The McGraw Street Bridge was closed on Jan. 29 in order to receive seismic retrofitting.
The City of Seattle has funded this construction work thanks to the Levy to Move Seattle, which was approved by voters in 2015. Detour signs will be placed on 2nd Avenue North and Nob Hill Avenue North.
The two-lane McGraw Street bridge (or the “Gully Bridge” as we called it growing up) was constructed over the Wolf Creek Ravine in 1936. Although it wears its 88 years well, the foundation of the bridge needs reinforcing to better withstand any earthquake activity.
The current construction project will take approximately 8 months to complete, and will include: installing carbon fiber wrapping around the bridge's crossbeams, arches, and columns; adding a concrete infill wall around the existing arch underneath the bridge deck; repairing damaged or cracked concrete; and adding concrete blocks and supportive shells to the bridge's columns and crossbeams.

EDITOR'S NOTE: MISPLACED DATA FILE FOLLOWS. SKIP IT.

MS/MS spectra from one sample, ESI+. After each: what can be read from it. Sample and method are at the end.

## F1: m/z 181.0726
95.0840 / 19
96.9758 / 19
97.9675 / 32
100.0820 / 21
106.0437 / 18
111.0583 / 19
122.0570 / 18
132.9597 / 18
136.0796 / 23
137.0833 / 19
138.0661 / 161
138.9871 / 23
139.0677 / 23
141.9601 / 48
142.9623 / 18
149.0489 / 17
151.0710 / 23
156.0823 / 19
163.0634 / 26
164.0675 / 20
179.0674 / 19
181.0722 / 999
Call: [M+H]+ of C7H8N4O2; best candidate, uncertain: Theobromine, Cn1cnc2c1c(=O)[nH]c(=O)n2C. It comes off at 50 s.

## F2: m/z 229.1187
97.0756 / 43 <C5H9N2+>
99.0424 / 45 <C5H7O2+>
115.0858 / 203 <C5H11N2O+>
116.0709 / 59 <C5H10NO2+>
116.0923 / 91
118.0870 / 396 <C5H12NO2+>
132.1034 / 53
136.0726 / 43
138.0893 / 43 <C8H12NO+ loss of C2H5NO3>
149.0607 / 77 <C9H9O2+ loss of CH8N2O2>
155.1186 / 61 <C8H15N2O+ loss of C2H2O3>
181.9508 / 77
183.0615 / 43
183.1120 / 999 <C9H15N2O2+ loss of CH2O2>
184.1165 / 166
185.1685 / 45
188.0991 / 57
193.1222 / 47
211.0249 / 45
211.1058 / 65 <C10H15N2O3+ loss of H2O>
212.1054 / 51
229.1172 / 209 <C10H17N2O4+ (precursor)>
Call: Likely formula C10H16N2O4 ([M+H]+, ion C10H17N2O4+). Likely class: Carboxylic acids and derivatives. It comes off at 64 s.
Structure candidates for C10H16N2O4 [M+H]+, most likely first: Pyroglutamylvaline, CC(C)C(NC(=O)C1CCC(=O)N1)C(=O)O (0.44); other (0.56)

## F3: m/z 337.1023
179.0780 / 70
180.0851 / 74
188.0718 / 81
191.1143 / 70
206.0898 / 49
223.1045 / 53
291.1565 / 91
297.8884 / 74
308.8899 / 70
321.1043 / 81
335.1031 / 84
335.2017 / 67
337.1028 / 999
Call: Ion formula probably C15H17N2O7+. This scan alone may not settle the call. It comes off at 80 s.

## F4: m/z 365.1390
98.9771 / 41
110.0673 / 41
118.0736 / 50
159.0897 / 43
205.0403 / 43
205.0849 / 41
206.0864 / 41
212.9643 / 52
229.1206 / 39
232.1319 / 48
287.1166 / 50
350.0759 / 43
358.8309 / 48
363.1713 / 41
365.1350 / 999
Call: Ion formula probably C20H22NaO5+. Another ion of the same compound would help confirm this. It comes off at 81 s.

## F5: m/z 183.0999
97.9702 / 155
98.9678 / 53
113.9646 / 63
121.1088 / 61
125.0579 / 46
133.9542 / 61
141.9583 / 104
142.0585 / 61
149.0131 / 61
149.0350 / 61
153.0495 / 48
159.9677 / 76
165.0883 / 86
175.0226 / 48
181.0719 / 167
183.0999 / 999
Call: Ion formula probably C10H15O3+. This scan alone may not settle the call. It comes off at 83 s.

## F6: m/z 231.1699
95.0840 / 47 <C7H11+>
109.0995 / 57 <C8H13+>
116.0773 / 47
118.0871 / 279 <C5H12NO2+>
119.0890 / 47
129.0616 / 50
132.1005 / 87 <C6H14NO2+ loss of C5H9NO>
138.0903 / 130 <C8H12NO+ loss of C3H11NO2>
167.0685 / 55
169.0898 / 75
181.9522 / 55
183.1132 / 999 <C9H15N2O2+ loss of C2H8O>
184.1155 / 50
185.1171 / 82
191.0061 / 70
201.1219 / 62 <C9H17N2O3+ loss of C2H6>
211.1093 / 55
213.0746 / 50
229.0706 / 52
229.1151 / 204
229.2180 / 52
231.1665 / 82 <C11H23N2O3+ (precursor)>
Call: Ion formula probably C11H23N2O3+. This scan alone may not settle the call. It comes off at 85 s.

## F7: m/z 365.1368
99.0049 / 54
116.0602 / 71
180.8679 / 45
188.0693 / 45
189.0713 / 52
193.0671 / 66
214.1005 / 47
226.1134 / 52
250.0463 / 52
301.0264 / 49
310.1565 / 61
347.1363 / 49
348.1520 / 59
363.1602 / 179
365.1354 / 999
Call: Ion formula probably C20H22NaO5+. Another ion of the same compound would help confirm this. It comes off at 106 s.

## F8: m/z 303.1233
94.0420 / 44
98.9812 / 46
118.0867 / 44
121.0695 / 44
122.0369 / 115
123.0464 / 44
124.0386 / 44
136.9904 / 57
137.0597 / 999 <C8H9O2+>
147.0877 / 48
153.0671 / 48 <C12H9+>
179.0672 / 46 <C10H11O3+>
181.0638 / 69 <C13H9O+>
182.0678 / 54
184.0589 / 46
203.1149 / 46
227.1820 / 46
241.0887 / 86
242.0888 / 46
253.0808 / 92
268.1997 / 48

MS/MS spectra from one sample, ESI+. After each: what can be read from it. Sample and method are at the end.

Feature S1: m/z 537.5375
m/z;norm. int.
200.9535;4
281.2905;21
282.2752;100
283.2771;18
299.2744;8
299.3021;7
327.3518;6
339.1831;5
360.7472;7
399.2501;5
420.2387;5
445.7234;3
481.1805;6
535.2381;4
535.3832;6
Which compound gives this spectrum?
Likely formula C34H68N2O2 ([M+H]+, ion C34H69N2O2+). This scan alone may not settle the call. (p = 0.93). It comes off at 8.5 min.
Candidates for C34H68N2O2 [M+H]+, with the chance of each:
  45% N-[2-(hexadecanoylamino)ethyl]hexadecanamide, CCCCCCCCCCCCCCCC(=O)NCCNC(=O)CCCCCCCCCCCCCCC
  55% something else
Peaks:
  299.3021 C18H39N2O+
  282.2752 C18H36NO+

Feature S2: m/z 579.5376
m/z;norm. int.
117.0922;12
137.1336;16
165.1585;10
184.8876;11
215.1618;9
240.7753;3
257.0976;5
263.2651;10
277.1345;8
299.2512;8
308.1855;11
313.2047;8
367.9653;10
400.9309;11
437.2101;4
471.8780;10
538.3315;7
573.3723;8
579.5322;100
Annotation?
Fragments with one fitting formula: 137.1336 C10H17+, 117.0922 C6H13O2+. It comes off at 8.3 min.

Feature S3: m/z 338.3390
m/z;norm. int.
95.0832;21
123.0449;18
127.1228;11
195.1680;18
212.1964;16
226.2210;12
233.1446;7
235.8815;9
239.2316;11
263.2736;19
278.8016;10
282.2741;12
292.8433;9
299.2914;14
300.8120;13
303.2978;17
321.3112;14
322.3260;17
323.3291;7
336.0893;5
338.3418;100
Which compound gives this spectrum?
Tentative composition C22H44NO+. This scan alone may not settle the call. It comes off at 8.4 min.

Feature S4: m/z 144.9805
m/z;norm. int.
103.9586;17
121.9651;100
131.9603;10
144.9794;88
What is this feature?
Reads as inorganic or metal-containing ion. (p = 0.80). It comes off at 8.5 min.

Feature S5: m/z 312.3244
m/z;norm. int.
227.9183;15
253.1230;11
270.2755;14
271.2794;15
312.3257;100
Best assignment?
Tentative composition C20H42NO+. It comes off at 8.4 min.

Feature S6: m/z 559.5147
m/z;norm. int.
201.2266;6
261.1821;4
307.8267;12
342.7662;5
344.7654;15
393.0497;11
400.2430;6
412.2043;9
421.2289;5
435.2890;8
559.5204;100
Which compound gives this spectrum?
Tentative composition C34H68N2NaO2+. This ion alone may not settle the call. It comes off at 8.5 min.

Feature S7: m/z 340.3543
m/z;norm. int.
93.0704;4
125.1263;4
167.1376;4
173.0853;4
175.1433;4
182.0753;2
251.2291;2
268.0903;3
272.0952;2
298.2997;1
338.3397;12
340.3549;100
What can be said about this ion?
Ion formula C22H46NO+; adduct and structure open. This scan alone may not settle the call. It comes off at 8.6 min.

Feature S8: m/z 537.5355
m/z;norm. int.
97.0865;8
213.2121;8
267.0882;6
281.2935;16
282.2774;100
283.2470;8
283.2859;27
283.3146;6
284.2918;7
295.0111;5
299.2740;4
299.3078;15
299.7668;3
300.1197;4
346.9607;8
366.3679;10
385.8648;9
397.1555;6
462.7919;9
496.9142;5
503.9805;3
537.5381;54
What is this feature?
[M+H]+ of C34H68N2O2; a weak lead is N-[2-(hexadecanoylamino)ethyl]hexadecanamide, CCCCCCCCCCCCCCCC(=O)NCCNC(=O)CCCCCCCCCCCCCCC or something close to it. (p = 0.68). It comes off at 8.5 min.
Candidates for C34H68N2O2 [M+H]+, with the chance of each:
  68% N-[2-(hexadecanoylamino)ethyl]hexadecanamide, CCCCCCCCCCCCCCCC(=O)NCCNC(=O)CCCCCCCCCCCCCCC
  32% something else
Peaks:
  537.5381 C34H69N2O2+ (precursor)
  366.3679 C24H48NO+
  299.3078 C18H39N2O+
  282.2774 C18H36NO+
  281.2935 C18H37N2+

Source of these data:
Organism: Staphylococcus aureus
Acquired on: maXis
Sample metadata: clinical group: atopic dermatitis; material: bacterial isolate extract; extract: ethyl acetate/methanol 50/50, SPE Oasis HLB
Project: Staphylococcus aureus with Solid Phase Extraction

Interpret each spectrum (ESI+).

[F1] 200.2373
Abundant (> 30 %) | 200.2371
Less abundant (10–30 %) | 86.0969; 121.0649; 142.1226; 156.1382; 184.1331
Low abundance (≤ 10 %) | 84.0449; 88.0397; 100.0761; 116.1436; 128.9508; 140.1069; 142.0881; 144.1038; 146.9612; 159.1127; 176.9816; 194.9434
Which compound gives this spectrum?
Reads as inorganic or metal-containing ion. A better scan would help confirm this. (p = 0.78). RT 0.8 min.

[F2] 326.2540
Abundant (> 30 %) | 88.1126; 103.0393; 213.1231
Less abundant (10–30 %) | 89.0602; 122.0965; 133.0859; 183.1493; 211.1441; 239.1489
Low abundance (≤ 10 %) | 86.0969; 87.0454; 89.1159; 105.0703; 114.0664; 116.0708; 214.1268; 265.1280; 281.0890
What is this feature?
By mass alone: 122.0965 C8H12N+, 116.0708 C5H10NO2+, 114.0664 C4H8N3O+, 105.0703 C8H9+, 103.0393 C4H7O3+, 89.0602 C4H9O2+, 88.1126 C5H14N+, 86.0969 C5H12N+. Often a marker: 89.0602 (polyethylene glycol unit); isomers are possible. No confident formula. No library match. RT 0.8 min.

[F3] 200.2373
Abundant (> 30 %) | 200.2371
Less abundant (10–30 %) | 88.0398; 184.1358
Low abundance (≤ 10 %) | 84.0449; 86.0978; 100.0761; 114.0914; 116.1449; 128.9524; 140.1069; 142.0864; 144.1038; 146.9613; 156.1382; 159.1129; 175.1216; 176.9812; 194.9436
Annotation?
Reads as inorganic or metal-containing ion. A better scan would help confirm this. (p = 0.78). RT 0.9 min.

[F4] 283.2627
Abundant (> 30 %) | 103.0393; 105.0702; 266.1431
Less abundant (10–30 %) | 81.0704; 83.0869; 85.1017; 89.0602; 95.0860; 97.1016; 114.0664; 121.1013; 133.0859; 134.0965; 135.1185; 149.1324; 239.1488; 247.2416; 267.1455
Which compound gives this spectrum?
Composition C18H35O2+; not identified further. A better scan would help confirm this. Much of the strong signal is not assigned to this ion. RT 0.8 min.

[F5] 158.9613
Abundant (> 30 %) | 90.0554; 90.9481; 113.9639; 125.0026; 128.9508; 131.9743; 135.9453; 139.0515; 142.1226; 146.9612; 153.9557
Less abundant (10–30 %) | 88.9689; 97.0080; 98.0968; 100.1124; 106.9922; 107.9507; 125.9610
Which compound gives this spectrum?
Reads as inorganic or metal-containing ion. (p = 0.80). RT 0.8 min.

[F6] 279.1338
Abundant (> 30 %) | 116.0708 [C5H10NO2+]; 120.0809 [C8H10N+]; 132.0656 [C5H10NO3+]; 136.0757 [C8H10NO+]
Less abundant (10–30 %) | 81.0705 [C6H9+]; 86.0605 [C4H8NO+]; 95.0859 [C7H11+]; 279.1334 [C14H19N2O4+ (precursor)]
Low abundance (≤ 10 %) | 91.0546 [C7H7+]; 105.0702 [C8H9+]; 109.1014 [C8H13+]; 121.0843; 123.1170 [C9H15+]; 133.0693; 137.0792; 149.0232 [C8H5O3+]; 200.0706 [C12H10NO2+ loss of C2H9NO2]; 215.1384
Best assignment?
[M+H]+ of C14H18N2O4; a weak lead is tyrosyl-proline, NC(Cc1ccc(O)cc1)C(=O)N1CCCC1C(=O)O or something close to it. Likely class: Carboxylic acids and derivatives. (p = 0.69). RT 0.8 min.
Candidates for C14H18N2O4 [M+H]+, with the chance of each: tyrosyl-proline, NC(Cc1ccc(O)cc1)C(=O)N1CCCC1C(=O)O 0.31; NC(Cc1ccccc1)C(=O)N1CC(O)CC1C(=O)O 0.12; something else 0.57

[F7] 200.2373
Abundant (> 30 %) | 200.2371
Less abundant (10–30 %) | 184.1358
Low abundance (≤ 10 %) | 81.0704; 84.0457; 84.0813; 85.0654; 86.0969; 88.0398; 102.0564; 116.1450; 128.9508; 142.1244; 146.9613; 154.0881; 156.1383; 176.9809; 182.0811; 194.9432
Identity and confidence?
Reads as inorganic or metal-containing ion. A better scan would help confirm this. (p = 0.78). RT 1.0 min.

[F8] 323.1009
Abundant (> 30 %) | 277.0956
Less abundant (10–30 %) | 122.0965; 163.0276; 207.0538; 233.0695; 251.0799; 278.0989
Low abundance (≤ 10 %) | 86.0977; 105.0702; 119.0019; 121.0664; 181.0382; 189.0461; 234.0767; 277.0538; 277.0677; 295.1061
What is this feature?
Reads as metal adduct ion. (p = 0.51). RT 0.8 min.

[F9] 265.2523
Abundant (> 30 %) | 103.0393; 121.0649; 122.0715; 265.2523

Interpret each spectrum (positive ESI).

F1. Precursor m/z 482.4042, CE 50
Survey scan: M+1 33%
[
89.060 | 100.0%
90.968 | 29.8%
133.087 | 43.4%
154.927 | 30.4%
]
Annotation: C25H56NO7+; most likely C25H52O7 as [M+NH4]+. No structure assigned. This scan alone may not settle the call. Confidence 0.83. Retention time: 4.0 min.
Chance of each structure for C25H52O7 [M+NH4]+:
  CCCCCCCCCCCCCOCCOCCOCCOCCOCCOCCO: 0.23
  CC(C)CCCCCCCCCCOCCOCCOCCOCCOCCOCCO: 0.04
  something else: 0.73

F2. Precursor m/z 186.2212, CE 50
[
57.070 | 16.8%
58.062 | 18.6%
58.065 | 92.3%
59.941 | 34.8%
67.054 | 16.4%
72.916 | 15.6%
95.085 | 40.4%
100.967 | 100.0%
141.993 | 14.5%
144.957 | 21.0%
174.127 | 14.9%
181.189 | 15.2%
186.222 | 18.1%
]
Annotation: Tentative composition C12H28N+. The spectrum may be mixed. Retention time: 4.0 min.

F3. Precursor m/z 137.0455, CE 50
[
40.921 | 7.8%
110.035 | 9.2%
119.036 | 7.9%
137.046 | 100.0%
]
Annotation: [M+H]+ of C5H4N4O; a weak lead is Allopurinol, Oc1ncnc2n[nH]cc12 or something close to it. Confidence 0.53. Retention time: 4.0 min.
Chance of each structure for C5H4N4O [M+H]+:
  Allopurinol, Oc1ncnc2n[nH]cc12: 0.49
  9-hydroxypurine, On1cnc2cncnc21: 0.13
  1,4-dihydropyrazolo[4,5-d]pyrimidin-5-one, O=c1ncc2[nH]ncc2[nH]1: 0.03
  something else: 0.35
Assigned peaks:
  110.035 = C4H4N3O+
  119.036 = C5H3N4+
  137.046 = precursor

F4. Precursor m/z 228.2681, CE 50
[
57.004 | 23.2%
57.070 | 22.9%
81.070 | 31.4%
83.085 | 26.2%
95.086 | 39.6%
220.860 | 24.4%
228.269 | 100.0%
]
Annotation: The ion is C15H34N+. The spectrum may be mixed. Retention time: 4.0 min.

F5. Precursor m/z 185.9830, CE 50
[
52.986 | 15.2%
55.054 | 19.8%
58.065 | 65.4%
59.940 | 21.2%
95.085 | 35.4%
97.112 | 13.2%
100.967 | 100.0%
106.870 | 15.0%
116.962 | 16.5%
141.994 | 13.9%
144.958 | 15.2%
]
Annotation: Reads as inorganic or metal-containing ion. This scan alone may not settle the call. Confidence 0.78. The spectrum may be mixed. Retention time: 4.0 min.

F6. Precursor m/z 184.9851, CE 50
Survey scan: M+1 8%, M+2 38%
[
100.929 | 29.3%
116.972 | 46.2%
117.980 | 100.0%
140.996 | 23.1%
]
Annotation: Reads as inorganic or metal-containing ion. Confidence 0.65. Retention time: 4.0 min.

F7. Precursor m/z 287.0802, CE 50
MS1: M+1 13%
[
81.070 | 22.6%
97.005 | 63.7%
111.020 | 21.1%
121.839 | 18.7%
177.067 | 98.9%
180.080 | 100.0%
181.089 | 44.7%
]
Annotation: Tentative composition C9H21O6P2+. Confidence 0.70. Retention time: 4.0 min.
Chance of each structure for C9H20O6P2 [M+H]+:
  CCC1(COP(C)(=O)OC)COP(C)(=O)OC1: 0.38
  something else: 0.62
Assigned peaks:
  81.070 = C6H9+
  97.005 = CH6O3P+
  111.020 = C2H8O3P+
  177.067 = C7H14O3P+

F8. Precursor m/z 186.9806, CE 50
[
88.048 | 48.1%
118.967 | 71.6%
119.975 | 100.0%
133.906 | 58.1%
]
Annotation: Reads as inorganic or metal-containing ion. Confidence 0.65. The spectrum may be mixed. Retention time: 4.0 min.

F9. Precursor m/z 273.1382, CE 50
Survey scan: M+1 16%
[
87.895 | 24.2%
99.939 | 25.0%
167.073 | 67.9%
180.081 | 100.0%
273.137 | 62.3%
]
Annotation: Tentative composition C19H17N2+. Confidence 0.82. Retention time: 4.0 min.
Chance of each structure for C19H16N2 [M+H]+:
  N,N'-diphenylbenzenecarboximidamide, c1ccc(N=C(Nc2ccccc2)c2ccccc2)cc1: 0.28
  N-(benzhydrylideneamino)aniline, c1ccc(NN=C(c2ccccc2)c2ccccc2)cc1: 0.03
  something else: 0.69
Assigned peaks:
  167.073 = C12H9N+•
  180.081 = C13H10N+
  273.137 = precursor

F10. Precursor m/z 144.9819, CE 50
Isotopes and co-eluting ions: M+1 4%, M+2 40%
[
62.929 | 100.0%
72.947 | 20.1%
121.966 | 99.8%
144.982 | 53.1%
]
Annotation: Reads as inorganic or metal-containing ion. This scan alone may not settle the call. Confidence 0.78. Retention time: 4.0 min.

This is the second bridge to span this part of the ravine over the last 110 years. The first was a wooden trestle bridge built in 1914 to complete the boulevard around the hill, part of the original parks plan designed by the Olmsted Brothers. By 1935, the wooden McGraw Street bridge had become alarmingly rickety and warranted a full replacement.
Fortunately, the current bridge was constructed with more robust materials and won't need such drastic intervention. It is a designated city landmark along with the entire Queen Anne Boulevard.
For more information and construction updates, visit: seattle.gov/transportation/mcgrawstbridge.
Mary Chapman Cole is a board member of the Queen Anne Historical Society